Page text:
TTC Bus Service Frequency and Reliability in 2020 (Part V)

This is the final set of route-level reviews of TTC service reliability within this series.

The routes discussed here serve parts of the central area and the old “inner” suburbs York and East York.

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TTC Bus Service Frequency and Reliability in 2020 (Part IV)

The four east-west corridors detailed in this article share a common characteristic in their schedule changes between the pre-covid winter schedules and the spring-summer versions. The only change has been to remove the 9xx express service without any update to the underlying local services.

In some cases, this represents a substantial cut in the total service provided on portions of the route where roughly half of the “winter” service operated as express trips. Some of these cuts are substantially greater than the TTC’s oft-cited 80-85% level of pre-covid service, and this illustrates an ongoing problem with reporting stats on an average basis that hides the fine detail.

These are long routes where service might not even be well-spaced leaving the terminals, and headways become much worse along the way. The problems cannot be attributed to “congestion” in times of relatively light traffic, and there is clearly no attempt at headway management. In turn, the uneven headways cause crowding well beyond what all-day averages might suggest.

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King-Queen-Roncesvalles Update September 2020

The City of Toronto has issued an update for the project at the intersection of King, Queen, Roncesvalles and The Queensway.

This is a complex piece of work with many components that will stretch into 2022 including:

  • Reconstruction of the bridge over Parkside Drive on The Queensway
  • Extension of the streetcar right-of-way east from its current end east of Parkside to Roncesvalles together with provision for left turns across the right-of-way at Glendale and at Sunnyside
  • Reconfiguration of the KQQR intersection (see my article from April 2020 for diagrams of the planned changes)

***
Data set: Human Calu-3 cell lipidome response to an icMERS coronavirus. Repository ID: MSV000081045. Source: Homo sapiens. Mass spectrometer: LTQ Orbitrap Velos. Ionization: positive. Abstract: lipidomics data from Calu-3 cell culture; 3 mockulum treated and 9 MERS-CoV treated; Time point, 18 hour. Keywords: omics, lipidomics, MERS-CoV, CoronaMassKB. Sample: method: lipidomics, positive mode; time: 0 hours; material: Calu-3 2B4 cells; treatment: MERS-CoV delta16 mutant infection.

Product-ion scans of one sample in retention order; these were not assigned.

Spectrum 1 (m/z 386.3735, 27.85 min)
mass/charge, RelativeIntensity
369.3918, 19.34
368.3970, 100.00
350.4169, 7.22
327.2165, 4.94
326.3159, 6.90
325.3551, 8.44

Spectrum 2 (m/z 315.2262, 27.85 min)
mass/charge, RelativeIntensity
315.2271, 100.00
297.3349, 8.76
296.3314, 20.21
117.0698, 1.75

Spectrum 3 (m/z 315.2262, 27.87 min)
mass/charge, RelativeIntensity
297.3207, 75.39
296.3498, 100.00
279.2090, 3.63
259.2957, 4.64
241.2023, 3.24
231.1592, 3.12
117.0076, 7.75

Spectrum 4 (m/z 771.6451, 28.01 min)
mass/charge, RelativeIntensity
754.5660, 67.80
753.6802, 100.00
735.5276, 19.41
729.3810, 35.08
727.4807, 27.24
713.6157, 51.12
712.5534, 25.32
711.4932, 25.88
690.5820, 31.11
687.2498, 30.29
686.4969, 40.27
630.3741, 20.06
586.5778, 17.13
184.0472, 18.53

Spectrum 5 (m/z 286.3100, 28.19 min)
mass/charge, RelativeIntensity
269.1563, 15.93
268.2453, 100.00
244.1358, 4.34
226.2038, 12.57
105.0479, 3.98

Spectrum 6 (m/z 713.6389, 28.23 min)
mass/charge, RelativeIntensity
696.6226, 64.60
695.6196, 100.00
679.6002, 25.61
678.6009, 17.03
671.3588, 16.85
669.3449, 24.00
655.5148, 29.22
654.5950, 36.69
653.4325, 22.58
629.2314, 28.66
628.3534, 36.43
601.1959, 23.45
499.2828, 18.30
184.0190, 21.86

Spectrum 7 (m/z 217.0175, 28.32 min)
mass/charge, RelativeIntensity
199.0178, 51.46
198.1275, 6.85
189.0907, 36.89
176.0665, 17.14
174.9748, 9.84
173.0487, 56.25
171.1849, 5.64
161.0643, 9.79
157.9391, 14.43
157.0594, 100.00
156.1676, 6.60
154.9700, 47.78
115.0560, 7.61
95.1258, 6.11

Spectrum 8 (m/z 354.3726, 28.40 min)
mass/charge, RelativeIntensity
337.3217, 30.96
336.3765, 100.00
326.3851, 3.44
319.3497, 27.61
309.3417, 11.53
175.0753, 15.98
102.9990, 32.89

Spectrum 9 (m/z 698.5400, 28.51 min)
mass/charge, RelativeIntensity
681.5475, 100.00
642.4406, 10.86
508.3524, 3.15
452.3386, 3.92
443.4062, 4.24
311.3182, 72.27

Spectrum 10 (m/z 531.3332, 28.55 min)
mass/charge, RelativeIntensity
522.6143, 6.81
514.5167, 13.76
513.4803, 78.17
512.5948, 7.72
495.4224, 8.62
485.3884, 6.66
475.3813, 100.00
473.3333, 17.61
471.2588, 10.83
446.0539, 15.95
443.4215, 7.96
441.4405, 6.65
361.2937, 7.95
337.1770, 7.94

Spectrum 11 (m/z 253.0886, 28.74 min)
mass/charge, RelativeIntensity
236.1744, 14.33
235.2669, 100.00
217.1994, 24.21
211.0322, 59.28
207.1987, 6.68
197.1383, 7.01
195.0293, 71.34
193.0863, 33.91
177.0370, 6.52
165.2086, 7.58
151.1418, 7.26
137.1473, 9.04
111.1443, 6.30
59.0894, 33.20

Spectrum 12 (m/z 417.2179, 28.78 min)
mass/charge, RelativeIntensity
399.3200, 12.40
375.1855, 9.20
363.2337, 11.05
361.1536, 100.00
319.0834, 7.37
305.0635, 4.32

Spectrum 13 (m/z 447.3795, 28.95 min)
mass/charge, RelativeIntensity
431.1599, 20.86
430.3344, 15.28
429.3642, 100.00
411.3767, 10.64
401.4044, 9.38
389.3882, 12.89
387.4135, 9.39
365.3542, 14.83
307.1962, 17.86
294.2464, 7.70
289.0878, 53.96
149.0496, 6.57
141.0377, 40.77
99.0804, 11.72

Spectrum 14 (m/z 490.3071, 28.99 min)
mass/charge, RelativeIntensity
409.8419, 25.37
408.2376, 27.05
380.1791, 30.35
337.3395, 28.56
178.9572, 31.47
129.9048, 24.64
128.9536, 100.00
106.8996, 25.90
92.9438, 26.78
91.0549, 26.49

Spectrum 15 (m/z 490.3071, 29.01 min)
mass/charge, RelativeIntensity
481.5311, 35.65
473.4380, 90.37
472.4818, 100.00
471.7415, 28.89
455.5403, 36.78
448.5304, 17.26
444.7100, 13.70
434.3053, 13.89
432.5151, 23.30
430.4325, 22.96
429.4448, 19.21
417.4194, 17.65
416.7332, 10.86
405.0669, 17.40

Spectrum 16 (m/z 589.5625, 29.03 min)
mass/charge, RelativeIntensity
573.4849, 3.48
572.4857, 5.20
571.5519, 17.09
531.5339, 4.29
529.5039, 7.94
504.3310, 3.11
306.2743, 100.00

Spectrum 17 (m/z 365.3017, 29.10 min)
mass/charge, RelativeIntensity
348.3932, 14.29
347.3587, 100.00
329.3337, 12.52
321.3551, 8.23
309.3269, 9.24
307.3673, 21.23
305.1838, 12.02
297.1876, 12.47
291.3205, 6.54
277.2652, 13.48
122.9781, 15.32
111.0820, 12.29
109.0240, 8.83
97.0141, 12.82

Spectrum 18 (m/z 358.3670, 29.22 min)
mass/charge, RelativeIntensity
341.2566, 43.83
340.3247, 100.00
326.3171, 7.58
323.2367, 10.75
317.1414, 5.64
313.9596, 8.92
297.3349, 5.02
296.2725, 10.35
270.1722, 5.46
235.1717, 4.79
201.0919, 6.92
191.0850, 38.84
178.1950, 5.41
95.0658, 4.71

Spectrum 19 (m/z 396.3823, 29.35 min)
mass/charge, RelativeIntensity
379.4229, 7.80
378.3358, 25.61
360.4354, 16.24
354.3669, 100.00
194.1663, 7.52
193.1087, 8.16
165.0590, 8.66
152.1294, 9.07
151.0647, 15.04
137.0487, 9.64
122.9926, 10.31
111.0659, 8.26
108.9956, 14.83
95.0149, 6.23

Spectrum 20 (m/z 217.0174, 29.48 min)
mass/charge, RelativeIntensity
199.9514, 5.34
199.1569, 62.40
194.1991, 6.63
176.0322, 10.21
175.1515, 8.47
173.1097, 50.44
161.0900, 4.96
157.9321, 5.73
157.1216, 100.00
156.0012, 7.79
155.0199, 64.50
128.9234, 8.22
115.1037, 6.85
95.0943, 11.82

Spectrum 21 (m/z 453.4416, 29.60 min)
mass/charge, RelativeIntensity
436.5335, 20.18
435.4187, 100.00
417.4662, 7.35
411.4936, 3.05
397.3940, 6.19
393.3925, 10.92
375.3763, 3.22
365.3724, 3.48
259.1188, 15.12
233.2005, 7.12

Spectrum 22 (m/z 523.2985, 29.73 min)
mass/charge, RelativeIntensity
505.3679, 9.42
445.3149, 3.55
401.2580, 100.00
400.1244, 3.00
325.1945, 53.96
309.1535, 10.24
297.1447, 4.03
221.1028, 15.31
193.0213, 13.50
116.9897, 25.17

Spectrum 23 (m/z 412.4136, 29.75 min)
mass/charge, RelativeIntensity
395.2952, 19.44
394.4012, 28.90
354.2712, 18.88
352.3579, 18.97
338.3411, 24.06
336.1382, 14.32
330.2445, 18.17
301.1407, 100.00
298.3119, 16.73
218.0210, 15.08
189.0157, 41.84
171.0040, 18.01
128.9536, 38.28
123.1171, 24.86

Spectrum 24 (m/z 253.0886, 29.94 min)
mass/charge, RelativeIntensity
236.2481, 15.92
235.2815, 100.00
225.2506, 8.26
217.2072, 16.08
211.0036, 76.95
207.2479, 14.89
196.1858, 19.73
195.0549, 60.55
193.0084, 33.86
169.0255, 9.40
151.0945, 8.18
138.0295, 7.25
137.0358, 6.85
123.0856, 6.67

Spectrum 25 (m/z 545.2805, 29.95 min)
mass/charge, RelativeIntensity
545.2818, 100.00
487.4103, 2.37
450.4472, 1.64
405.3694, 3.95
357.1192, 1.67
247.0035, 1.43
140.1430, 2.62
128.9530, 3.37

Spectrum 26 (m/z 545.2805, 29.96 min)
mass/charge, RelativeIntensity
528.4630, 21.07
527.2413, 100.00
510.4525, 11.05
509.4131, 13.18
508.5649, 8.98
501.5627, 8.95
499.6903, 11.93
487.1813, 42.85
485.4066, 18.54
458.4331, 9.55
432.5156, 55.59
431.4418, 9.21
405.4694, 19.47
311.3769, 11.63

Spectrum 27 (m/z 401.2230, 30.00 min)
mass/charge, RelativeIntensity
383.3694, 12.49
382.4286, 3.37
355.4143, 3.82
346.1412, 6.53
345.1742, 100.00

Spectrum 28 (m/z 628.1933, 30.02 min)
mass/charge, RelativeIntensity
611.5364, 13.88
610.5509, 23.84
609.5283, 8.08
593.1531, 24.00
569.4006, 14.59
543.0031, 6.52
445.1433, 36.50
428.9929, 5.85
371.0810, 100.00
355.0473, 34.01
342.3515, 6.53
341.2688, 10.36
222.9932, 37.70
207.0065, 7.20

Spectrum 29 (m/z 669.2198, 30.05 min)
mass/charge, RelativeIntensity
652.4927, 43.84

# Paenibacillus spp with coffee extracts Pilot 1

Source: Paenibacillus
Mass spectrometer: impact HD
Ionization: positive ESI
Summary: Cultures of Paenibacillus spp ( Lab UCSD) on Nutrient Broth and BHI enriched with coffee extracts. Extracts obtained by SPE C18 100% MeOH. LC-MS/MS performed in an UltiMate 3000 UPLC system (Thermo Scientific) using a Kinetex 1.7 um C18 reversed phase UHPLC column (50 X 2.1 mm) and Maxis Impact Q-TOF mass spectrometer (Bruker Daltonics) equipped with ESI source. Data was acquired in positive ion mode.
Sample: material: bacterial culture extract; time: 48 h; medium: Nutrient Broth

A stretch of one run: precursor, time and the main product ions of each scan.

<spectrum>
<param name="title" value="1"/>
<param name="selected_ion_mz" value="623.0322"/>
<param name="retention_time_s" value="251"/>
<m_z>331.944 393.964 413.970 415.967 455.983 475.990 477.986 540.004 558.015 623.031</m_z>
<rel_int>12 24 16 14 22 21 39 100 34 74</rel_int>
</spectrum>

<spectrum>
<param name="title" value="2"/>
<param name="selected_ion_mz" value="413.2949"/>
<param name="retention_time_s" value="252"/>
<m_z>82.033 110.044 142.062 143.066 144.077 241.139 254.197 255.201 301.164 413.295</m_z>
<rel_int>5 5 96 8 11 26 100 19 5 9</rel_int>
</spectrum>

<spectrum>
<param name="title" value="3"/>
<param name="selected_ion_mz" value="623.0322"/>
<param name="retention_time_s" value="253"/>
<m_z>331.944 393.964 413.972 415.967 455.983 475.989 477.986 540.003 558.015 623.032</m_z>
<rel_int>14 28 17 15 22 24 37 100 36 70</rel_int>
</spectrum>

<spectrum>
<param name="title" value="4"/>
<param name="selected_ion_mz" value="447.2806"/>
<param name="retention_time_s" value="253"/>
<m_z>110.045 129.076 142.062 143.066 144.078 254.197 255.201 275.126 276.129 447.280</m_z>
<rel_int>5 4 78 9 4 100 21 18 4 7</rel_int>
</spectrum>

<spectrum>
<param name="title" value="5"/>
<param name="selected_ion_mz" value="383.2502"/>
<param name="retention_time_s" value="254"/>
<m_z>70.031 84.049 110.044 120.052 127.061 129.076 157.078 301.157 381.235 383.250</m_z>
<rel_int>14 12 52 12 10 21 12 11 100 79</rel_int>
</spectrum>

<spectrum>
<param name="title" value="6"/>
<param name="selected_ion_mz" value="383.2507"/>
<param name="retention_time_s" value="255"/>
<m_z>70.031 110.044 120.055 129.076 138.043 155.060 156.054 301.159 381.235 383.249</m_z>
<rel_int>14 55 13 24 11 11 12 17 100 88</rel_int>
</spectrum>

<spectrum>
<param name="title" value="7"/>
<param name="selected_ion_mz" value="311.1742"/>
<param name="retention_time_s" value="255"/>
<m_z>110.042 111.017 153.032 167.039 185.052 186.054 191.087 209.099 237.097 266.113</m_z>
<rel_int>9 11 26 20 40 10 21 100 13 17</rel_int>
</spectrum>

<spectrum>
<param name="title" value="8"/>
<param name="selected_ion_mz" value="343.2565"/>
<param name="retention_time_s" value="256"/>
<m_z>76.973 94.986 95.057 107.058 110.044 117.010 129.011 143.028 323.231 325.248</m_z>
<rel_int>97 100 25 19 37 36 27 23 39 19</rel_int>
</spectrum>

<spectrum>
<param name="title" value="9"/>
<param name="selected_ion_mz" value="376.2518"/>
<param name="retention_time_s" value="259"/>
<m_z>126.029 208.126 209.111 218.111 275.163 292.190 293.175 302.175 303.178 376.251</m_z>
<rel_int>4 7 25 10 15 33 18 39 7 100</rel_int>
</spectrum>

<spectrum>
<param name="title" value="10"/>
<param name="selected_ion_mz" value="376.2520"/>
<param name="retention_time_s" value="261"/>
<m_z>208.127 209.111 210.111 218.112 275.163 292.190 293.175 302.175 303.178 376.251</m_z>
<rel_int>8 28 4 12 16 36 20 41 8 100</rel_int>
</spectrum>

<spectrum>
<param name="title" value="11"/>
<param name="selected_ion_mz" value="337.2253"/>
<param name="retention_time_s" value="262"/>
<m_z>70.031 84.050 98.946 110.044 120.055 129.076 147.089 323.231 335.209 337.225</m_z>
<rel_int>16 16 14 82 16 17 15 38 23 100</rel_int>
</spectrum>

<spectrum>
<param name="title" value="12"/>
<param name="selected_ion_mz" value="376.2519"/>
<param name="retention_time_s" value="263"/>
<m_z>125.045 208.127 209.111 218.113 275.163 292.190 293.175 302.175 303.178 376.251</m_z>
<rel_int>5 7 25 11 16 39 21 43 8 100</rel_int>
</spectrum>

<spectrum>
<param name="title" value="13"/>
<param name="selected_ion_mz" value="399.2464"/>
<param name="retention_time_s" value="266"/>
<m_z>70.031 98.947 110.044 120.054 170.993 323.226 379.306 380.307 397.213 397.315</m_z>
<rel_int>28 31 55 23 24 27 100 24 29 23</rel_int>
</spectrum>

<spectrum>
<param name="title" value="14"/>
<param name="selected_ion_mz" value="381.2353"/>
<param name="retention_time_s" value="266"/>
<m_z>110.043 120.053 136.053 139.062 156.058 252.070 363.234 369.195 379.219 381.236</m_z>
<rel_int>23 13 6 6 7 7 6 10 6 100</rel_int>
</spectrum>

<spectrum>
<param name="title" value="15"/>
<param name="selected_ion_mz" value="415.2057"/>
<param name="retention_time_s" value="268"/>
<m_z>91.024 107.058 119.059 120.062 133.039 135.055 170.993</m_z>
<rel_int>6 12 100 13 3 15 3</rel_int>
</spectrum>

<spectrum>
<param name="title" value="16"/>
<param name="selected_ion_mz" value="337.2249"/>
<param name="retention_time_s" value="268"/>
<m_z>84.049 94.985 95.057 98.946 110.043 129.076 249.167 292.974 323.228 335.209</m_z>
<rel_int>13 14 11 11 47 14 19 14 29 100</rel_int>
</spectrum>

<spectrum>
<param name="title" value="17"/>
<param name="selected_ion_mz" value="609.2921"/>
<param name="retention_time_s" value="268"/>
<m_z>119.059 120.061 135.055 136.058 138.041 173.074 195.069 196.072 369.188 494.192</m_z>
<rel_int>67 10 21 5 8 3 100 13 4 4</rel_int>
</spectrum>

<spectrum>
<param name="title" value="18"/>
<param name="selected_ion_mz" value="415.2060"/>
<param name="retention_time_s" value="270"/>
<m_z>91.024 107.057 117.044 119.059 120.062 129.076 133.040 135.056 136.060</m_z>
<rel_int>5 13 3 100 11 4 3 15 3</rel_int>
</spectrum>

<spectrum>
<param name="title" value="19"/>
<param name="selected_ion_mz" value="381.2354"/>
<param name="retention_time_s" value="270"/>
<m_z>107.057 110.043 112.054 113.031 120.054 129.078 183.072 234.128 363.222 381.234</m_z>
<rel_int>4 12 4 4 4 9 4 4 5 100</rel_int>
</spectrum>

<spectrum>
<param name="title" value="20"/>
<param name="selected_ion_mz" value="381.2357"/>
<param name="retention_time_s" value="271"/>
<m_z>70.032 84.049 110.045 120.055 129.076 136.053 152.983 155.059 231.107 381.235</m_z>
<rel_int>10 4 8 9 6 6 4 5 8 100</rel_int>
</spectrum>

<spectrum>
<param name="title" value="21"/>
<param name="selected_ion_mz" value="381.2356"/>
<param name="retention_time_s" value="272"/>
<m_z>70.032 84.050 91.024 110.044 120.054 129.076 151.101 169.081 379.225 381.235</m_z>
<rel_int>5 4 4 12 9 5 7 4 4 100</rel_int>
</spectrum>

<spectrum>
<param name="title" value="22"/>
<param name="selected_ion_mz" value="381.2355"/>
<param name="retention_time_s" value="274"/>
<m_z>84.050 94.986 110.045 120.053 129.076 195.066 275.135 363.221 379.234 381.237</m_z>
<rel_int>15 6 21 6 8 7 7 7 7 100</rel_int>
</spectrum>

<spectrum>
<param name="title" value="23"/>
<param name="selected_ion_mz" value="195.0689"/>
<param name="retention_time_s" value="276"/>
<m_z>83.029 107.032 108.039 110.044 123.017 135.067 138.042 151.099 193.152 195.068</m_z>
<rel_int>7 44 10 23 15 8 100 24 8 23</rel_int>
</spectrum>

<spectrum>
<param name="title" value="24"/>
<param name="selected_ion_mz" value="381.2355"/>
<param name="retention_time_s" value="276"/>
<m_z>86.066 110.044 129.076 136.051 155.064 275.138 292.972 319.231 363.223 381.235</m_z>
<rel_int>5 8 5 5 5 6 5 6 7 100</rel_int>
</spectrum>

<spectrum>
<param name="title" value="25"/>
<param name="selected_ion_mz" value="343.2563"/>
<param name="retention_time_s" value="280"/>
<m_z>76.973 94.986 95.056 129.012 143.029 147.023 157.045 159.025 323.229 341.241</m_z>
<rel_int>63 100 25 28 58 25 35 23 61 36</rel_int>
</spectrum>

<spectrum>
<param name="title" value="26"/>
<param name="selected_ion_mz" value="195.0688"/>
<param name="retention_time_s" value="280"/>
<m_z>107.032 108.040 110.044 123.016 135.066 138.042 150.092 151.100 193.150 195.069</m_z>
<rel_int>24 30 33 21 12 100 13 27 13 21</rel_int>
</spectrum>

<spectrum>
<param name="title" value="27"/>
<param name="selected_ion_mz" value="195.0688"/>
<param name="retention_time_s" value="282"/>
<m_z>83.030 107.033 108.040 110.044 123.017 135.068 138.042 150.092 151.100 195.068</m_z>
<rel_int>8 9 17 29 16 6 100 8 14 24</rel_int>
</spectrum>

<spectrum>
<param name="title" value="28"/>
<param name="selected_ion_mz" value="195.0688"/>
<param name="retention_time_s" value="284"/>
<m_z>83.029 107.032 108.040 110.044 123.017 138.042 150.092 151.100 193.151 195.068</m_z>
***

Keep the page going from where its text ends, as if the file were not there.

• Replacement of old water main and sewer infrastructure
  • Replacement of TTC overhead (this will make the wiring in this area pantograph compliant)
  • Reconstruction of streetcar track
  • Reconfiguration of Roncesvalles Avenue from Queen to Harvard (just north of the North Gate to the carhouse) with cycling lanes and transit platforms matching the section done several years ago from Harvard to Dundas
  • Revision to the existing loading islands on Roncesvalles for compatibility with the boarding ramps on the news streetcars

The construction will begin on September 8, 2020 on the underside of the Parkside Drive bridge. This will only have a minor effect on transit service, and the only change to the 501 Queen service is that it will not stop at Parkside during September and October.

2021 will see the main construction work on Queen and The Queensway beginning in February and extending to into 2022 as shown in the staging map below.

Stage 1 from February to July 2021 will affect the curb lanes of The Queensway as well as water main, track and overhead work extending east to Triller Ave.

Stage 2 from July 2021 to April 2022 will affect the middle lanes of The Queensway and King Street south of the intersection.

Stage 3 from April to August 2022 will affect Roncesvalles Avenue.

See the construction notice linked above for details.

There is no word yet on the TTC’s arrangements for service or what the interim configurations of routes will look like. Continued access to Roncesvalles Carhouse via the North Gate will remain available until the planned work in 2022 at which point all access will have to shift to the south gate during construction between Queen and Harvard.

However, there will be periods where the KQQR intersection is impassible in both directions while it is reconfigured and rebuilt. This will require Queen and King services to turn back somewhere further east TBA with bus replacements.

It is not clear whether there will be a period in fall-winter 2021-22 when streetcar service can be restored west of the carhouse. I will pursue details of the project staging with the City and TTC.

The City plans to have a project website available, but it is not up as I write this article on the evening of September 4.